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Microsoft Sues Justice Dept., Seeking To Inform Customers About Seized Data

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Microsoft is asking a judge to declare part of a federal law unconstitutional under both the First and Fourth Amendments.
Sean Gallup, Getty Images
Microsoft is asking a judge to declare part of a federal law unconstitutional under both the First and Fourth Amendments.

Saying its customers "have a right to know when the government obtains a warrant to read their emails" — and that Microsoft has a right to tell them about gag orders — the tech giant has filed a lawsuit against the U.S. Justice Department.

Microsoft is asking a judge to declare part of a federal law, specifically 18 U.S.C. § 2705(b), unconstitutional under both the First and Fourth Amendments.

As NPR's Aarti Shahani reports for our Newscast unit:

"According to the complaint filed in district court in Seattle, the company received about 5,600 demands for customer data from September 2014 up through last month. And nearly half of those came with gag orders — forbidding Microsoft to tell said customers that the government was looking at their emails or calendars or other files stored in the Microsoft cloud. And of those orders, the vast majority had no time limit."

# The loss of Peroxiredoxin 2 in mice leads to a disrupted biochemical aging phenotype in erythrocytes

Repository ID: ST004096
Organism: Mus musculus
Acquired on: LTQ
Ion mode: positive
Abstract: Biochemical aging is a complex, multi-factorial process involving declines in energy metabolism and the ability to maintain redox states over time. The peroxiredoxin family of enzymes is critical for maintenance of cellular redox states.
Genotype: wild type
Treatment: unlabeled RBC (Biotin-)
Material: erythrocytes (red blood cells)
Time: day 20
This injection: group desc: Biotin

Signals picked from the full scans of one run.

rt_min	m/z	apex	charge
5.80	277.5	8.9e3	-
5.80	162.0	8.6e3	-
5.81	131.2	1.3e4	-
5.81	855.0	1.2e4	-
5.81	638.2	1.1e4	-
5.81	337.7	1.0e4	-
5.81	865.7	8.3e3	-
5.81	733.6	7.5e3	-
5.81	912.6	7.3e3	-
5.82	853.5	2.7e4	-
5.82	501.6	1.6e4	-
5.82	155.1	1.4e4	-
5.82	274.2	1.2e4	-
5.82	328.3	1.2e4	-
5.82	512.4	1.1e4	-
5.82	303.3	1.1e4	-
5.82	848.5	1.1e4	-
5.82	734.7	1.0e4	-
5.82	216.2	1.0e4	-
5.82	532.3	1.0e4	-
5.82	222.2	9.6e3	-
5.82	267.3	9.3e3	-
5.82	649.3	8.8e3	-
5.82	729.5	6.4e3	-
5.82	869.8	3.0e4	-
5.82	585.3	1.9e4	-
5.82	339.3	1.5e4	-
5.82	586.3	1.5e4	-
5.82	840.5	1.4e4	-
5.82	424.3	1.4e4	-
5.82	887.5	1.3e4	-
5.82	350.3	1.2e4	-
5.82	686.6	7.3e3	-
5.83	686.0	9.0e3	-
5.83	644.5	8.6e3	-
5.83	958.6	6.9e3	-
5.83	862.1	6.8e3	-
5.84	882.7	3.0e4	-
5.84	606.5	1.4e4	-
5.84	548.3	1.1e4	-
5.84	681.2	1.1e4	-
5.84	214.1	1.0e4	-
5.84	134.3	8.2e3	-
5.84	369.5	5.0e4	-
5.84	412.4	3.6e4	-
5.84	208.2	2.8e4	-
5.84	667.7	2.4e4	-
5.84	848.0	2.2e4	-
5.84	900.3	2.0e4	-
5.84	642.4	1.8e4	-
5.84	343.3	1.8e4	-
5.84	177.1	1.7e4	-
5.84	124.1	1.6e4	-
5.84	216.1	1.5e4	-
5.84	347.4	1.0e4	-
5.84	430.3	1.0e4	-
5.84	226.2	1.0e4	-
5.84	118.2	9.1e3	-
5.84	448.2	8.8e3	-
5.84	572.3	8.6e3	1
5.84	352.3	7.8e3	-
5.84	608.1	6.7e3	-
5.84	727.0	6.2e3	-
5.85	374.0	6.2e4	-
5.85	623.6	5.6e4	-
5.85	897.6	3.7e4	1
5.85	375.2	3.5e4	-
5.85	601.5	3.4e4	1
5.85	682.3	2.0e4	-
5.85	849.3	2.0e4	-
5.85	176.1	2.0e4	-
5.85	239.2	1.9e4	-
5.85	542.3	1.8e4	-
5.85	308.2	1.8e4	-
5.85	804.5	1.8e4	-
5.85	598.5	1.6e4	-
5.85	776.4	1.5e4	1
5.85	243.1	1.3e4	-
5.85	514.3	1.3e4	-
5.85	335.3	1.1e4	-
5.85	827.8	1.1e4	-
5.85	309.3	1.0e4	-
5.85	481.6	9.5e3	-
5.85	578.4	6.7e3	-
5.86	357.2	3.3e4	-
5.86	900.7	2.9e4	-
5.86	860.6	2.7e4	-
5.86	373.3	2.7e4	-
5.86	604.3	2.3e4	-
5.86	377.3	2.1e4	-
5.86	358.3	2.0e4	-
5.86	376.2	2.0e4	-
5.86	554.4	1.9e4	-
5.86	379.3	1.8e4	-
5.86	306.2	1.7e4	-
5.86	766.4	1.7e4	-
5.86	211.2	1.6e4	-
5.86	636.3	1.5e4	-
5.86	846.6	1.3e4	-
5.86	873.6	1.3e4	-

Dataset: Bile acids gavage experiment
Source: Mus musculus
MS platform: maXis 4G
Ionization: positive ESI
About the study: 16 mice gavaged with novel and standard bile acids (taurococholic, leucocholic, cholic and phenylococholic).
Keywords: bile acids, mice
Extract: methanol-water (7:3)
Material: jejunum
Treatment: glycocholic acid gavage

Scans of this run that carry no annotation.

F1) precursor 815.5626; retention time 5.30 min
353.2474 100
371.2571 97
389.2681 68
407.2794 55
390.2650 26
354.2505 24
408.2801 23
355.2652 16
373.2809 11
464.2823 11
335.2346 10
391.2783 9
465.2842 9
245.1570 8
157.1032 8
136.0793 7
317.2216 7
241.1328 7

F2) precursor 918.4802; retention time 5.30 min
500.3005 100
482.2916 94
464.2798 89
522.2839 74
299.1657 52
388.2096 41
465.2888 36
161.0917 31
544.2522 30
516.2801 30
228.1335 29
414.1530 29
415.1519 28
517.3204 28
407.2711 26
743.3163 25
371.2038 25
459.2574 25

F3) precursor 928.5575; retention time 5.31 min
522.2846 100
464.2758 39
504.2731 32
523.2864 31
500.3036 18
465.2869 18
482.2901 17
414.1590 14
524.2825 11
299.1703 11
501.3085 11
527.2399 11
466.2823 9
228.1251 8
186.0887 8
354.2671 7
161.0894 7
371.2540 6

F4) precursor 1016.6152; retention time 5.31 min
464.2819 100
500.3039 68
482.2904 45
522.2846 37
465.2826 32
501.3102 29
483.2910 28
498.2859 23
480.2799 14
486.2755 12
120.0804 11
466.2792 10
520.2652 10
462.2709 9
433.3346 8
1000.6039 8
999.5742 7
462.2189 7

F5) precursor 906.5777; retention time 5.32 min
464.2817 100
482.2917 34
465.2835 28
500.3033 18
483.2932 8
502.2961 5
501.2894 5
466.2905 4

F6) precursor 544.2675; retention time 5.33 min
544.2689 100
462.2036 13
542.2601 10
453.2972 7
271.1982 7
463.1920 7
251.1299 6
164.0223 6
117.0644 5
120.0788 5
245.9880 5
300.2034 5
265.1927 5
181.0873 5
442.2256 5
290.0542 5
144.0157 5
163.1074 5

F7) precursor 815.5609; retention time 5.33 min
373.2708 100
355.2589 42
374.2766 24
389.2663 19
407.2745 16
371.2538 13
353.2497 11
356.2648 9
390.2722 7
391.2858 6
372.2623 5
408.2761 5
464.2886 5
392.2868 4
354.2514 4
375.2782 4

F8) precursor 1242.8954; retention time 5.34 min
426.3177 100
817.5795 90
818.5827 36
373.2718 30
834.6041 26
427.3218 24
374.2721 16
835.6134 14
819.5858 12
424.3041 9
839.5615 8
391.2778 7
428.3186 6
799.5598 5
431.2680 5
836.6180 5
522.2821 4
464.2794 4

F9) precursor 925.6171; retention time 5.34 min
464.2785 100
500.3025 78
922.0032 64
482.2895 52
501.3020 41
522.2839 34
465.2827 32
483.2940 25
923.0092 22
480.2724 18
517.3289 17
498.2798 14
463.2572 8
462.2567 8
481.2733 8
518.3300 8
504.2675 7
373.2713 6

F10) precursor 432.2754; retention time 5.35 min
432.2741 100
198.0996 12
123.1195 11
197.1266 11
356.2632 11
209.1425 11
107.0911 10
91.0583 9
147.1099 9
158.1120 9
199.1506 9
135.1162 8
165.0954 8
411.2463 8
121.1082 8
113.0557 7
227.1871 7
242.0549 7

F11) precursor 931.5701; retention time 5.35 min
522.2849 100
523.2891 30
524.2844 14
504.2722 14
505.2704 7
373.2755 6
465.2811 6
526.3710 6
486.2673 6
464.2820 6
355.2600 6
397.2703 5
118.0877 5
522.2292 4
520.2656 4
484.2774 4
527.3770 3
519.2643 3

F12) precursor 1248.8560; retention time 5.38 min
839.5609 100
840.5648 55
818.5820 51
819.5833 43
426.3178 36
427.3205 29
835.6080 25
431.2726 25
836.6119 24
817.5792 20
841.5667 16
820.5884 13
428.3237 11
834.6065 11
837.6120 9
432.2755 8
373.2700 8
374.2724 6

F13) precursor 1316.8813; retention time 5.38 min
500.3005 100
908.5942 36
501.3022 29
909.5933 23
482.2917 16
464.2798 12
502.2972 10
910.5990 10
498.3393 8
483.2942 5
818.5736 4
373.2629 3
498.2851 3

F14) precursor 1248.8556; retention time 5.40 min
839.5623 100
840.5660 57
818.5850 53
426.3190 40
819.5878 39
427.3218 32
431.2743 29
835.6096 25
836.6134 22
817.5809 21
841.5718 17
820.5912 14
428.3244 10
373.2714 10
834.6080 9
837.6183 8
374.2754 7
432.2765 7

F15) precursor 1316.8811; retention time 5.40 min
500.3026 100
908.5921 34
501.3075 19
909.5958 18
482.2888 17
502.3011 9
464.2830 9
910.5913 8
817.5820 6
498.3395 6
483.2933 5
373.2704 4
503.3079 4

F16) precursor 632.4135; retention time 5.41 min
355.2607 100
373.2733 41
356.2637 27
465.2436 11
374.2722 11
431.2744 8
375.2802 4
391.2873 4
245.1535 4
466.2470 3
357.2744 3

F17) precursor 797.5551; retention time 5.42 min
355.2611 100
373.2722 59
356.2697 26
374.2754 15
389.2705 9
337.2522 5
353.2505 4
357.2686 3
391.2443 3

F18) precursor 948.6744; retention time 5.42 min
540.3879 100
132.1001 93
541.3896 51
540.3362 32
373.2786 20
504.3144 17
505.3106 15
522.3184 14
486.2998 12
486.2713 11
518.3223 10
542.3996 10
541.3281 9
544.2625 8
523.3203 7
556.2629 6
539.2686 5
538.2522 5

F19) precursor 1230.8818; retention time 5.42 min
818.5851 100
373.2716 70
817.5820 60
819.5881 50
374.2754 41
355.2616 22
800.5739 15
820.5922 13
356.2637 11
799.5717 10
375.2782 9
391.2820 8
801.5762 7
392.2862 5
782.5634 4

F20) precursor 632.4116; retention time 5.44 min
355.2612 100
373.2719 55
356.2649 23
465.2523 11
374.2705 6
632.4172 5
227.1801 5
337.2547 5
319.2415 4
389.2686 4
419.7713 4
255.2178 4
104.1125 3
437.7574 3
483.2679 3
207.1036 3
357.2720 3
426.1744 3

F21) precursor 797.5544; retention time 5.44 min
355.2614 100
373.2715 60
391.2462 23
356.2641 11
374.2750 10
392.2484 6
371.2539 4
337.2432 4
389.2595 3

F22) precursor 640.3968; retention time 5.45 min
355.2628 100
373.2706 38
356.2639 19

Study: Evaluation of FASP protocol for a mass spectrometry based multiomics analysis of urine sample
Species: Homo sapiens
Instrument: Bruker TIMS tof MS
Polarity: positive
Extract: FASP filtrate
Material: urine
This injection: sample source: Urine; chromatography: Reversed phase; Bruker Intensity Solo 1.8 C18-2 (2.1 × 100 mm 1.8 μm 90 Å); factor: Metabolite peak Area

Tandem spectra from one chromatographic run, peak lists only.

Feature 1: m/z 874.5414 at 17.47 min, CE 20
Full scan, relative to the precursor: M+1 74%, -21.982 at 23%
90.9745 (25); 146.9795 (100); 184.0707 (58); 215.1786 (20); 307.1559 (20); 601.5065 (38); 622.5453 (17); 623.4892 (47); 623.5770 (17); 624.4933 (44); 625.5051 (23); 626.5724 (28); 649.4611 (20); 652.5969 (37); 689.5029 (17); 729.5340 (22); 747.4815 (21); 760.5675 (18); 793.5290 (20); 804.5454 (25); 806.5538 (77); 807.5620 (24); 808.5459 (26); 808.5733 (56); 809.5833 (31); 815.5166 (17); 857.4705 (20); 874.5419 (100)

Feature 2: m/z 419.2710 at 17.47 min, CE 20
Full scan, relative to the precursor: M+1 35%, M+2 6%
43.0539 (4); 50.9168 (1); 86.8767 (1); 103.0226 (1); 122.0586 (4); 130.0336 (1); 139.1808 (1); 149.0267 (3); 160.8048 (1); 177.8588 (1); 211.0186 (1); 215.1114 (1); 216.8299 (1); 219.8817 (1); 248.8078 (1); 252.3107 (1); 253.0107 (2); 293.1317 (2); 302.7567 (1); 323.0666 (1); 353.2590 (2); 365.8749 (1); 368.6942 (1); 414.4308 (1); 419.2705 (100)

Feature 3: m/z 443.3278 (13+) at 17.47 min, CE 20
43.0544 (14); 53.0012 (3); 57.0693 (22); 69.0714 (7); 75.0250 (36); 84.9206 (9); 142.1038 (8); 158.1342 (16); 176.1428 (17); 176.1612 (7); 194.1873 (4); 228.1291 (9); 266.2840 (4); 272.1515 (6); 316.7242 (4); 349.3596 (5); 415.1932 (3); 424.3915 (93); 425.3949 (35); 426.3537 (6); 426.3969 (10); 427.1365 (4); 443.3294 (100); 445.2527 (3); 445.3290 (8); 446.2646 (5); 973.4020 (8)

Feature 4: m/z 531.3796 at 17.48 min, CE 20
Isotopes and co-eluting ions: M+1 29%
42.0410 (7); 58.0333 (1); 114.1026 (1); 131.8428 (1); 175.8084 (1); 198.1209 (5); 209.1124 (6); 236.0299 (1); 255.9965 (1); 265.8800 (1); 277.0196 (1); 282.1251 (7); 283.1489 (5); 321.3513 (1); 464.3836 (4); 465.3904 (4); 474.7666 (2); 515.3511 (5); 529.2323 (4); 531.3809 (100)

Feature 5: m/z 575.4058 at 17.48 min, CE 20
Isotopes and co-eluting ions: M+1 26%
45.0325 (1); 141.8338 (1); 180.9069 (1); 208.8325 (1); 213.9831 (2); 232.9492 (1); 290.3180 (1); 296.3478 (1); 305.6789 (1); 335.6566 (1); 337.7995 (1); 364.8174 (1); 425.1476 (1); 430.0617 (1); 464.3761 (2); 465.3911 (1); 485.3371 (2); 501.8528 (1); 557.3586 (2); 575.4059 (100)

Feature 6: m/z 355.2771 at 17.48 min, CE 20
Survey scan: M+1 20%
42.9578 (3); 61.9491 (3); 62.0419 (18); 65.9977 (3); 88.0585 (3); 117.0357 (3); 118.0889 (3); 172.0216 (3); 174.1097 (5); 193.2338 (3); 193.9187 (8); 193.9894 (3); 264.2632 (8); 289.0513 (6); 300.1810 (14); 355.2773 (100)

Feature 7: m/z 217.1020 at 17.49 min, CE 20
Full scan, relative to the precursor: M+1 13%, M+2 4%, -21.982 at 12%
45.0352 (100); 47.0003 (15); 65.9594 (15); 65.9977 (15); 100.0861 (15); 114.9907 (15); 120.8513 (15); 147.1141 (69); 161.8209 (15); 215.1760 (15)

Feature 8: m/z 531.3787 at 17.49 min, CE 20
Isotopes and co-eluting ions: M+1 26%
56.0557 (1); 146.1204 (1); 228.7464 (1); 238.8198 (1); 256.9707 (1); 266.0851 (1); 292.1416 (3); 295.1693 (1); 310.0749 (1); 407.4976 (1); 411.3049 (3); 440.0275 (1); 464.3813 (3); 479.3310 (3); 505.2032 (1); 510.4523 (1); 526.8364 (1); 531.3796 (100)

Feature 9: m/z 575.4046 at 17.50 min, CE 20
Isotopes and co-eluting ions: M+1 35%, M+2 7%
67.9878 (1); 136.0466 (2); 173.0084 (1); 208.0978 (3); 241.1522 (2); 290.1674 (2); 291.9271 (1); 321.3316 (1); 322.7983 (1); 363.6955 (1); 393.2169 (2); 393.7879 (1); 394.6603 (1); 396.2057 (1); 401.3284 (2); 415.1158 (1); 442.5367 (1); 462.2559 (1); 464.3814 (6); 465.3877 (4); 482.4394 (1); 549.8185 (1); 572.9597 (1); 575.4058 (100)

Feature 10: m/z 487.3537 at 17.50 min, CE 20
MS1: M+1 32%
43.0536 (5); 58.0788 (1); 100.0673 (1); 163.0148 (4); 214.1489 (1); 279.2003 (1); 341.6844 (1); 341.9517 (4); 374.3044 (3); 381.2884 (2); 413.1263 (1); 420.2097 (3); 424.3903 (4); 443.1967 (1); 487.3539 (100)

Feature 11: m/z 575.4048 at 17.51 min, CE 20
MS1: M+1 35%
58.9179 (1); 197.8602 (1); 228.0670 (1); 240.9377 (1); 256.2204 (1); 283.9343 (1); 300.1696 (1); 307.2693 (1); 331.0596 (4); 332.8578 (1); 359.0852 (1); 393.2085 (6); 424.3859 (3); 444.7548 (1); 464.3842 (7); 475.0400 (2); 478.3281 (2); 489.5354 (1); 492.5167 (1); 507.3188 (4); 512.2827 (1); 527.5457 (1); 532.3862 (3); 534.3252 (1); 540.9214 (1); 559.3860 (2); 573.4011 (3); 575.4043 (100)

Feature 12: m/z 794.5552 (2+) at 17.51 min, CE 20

In its complaint, Microsoft says the Electronic Communications Privacy Act, which dates to 1986, lets courts order companies not to inform customers whose email or other private information is being sought by the government. The company says the law lacks both a time limit for the secrecy orders and a useful threshold, as it requires that authorities have "a 'reason to believe' that disclosure might hinder an investigation."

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Aarti adds, "The Justice Department did not immediately respond to NPR's request for comment."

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